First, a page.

Pelfrey gave the best performance of his young career -- one consistent with the expectations surrounding Lincecum -- and enabled to Mets to avoid another three-and-out. They had won three in a row on four occasions prior to winning in Philadelphia on Saturday, Sunday and Monday. In three of those instances, the Mets hardly distinguished themselves in the ensuing game.
But this victory, the third in four games against the Giants, created the Mets' second winning streak of at least four games and sheared another game off their deficit in the National League East. Their record now two games over .500 for the first time in five weeks, the Mets leapfrogged the Marlins for second place and are merely 1 1/2 games behind the first-place Phillies, closer to the lead than they have been in 50 days, six games closer than they were 25 days ago.
"We're back to where I think most of us thought we'd be," Schneider said. "Close. We've started playing pretty much the way we expected. It's taken us a while to get it going. And, yeah, we're real lucky that no one else ran away with it."
Schneider had directed Pelfrey's fifth straight victory, guiding him through seven innings, deciding which pitches -- the four-seem fastball, the two-seam "bowling ball" or the cameo-appearance curveball -- to use to defuse the Giants.
Though hardly as celebrated -- or successful -- as Lincecum, Pelfrey clearly outpitched him. For the second time this season, he held his opponent scoreless for seven innings. But this time, he surrendered merely three hits -- all singles -- and two of three never reached the outfield. And for the first time in 34 career starts, Pelfrey (7-6) walked no one.
He overcame an error and an umpire's poor call on the bases in the first inning and then buried the Giants, who, despite their now 39-51 record, have been a contentious opponent for nearly two months. He retired 19 of his last 21 batters.
While he restricted the Giants' modest offense, Lincecum was uncharacteristically infective, surrendering a three-run home run to Carlos Beltran in the first inning and a solo home run to Carlos Delgado in the sixth. Lincecum (10-2) lost for the first time in his past 13 starts. He had won his past six decisions.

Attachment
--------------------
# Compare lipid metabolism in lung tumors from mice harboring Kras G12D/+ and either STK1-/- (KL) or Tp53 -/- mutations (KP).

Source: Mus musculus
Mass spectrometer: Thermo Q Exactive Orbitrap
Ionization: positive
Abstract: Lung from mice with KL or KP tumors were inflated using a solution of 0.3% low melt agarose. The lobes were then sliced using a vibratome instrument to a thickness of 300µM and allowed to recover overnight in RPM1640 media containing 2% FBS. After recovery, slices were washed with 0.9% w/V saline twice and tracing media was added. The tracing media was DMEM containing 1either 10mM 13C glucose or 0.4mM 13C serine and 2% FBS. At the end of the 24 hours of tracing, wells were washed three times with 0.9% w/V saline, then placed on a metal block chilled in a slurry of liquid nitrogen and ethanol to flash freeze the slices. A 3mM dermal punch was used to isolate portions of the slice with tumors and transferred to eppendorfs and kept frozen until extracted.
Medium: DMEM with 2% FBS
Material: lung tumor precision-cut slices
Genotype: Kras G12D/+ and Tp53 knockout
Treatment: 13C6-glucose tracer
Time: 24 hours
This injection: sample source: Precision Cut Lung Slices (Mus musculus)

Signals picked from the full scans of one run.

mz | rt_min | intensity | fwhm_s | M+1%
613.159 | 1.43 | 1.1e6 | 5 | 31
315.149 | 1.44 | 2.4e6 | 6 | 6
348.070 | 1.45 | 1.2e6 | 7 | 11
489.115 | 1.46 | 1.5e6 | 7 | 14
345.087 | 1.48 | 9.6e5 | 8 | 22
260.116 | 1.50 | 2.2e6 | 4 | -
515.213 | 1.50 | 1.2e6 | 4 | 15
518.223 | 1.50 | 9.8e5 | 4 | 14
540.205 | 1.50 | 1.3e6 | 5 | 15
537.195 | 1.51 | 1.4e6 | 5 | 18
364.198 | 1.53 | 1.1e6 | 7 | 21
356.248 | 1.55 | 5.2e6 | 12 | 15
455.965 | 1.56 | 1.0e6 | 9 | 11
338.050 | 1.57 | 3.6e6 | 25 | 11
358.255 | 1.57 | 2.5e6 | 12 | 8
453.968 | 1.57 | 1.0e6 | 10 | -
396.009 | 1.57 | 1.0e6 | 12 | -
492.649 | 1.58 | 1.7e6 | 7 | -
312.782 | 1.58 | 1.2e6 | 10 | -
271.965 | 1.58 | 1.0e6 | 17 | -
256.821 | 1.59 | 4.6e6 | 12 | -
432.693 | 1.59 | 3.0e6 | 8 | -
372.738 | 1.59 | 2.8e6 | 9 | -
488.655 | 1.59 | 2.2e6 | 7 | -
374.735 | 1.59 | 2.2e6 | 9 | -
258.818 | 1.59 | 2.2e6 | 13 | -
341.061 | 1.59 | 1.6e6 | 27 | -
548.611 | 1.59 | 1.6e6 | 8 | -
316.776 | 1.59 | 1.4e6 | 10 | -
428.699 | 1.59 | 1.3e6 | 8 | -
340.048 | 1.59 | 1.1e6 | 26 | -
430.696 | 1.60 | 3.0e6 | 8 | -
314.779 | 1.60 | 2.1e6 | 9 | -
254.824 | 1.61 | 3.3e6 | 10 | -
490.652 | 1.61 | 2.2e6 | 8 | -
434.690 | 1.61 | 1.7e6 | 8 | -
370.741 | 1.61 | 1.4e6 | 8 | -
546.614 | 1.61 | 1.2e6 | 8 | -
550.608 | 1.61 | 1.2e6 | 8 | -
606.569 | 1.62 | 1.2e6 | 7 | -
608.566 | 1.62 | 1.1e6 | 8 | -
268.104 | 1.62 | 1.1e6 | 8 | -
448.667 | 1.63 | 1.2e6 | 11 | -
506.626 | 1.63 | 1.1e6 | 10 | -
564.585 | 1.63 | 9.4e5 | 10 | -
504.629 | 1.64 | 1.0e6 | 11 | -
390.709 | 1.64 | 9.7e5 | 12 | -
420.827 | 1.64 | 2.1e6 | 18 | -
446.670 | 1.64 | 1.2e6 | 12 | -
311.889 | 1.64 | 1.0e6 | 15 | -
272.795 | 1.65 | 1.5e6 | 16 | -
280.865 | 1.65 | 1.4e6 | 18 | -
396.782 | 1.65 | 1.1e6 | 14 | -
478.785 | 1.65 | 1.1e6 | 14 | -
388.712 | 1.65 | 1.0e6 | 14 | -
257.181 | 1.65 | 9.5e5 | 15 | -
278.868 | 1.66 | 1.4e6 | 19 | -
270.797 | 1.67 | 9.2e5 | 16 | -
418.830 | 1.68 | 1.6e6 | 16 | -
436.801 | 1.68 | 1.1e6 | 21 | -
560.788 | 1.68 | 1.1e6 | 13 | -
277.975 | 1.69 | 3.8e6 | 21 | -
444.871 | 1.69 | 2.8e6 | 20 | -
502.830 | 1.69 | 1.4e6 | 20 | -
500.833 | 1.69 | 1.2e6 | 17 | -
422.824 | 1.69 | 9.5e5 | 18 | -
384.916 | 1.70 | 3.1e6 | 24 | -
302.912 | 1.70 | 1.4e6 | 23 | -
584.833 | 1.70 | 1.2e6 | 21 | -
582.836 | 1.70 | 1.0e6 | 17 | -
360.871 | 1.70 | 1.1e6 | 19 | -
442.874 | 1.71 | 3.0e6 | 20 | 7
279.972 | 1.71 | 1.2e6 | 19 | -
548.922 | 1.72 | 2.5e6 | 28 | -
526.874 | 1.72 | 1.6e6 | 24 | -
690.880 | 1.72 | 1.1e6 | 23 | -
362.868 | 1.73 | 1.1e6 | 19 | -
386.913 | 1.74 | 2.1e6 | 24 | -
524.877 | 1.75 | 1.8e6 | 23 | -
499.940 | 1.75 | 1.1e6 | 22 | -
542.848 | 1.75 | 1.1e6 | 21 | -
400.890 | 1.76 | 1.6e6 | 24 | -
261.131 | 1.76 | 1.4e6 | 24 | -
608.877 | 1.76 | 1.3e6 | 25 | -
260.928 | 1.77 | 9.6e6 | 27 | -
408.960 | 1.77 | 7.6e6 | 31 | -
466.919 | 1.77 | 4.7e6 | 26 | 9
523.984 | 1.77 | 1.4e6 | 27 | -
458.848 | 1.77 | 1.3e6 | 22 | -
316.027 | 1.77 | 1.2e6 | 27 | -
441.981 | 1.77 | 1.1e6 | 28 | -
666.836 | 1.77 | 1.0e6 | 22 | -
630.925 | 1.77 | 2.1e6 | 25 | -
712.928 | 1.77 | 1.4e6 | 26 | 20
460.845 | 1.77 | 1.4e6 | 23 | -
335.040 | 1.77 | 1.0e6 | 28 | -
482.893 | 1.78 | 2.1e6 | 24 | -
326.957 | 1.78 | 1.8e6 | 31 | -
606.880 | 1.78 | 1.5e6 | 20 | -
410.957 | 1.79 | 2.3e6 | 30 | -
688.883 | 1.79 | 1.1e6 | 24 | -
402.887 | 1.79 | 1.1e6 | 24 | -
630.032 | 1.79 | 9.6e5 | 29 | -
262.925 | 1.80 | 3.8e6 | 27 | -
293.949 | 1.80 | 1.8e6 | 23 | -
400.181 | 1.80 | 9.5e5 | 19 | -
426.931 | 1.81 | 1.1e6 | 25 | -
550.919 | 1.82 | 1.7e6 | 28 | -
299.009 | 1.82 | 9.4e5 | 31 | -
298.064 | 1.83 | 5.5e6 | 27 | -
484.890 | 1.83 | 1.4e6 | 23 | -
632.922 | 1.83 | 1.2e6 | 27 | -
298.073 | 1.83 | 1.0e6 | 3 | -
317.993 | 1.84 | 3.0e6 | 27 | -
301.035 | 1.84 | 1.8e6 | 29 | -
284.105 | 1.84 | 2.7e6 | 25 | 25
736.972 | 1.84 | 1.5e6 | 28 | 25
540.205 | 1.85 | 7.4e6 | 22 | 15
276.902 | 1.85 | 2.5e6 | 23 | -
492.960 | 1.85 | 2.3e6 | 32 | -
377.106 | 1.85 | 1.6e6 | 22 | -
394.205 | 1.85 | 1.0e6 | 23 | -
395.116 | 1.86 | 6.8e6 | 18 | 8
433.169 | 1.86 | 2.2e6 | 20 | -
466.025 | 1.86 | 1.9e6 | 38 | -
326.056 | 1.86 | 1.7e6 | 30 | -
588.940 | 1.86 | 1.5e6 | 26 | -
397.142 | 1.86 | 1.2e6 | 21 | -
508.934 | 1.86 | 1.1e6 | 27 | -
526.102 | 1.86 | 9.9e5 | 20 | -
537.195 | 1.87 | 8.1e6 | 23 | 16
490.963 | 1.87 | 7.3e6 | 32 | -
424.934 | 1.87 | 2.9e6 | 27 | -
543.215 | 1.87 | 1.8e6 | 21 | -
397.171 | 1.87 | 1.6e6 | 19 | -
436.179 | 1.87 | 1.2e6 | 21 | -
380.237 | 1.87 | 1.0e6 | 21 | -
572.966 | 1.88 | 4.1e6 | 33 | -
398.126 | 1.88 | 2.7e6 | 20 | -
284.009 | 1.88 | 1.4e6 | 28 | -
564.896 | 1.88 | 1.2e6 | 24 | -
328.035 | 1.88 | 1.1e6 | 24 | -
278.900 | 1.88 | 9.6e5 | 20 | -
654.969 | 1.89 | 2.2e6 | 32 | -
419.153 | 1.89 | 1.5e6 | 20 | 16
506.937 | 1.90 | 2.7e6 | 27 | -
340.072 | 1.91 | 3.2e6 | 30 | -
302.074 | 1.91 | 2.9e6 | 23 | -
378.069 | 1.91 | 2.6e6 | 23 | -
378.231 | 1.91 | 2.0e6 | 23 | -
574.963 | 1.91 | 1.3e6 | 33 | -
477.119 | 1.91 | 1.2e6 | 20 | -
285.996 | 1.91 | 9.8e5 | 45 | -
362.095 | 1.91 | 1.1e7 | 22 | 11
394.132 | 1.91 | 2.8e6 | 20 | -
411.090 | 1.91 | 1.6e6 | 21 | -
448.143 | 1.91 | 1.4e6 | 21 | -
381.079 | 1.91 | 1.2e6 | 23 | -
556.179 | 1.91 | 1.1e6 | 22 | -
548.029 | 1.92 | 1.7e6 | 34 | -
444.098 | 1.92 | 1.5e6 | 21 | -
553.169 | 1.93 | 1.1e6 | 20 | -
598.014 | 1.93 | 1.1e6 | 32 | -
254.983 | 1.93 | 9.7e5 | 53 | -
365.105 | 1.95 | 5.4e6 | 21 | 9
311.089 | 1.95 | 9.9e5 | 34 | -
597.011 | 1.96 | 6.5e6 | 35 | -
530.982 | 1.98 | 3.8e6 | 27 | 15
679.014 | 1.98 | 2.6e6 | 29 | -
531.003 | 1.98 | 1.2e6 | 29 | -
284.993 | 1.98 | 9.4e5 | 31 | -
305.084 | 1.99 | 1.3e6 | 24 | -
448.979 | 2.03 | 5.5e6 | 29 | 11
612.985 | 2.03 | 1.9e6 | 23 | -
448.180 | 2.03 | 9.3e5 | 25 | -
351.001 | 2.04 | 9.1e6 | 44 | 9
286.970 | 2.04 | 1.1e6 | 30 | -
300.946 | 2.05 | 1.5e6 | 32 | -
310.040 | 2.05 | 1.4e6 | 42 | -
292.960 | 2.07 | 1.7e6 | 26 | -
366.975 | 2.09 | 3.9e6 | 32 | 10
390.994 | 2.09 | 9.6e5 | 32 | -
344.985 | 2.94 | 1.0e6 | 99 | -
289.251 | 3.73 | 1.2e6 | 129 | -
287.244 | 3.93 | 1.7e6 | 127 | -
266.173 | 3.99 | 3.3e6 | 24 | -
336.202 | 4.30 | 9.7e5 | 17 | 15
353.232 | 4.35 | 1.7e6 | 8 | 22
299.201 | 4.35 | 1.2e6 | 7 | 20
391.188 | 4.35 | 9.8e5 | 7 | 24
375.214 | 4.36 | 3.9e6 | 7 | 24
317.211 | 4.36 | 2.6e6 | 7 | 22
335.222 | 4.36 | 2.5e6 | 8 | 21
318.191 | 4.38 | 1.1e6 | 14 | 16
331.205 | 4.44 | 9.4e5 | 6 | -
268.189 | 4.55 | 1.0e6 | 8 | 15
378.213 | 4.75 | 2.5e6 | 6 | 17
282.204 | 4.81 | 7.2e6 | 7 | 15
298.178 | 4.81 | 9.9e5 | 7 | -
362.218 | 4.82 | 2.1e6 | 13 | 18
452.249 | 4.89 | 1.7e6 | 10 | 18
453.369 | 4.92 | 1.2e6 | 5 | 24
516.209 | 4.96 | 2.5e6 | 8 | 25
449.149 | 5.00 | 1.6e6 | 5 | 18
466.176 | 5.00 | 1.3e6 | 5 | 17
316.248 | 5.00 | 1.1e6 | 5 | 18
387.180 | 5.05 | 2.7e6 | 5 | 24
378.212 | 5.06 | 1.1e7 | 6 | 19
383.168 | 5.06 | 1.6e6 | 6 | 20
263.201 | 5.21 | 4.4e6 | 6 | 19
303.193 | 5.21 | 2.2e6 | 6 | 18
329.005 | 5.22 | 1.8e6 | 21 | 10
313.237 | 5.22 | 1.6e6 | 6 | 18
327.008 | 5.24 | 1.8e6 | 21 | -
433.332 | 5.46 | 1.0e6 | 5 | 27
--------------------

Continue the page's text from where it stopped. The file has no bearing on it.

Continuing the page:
"I know I had to pitch well to give my team a chance," Pelfrey said. "We've been scoring a lot for me [45 runs in his past five starts], but you don't expect to get a lot of runs against as pitcher as good as [Lincecum] is. They did a great job scoring early. It made it a lot easier.
Lincecum had allowed two runs in the first innings of his 17 previous starts. The Mets scored three before he had faced five batters. A one-out single by Endy Chavez and a walk to David Wright preceded the 250th home run of Beltran's career and his 14th this season.
The Mets, who had 14 hits -- they've had at least 10 in eight of their past 10 games -- had baserunners in every inning but one before Delgado hit the 447th home run of his career and his 16th this season. The first baseman has eight home runs on 23 hits since June 23.
The Mets scored twice in seventh, as well, and Fernando Tatis hit his third home run in the ninth. They have hit three home runs in a game four times this season.
But this baseball evening belonged to Pelfrey, who even had a hit. He put his record over .500 and his ERA under 4.00 and 3.93. It hadn't been lower than 4.00 since his third start on April 20. He threw his curveball -- the pitch former coach Rick Peterson had him abandon two years ago -- four times and the results were mostly favorable.
"Everything is getting better across the board," Pelfrey said. "All my pitches."
As well as his teammates' perception of him.
"Now we feel like we're going to win when he's out there," Schneider said. "He's come on so fast. You knew he had talent, but he was having trouble getting to it. Then, boom. There were two pretty good young pitchers out there tonight. And Mike Pelfrey was the better one."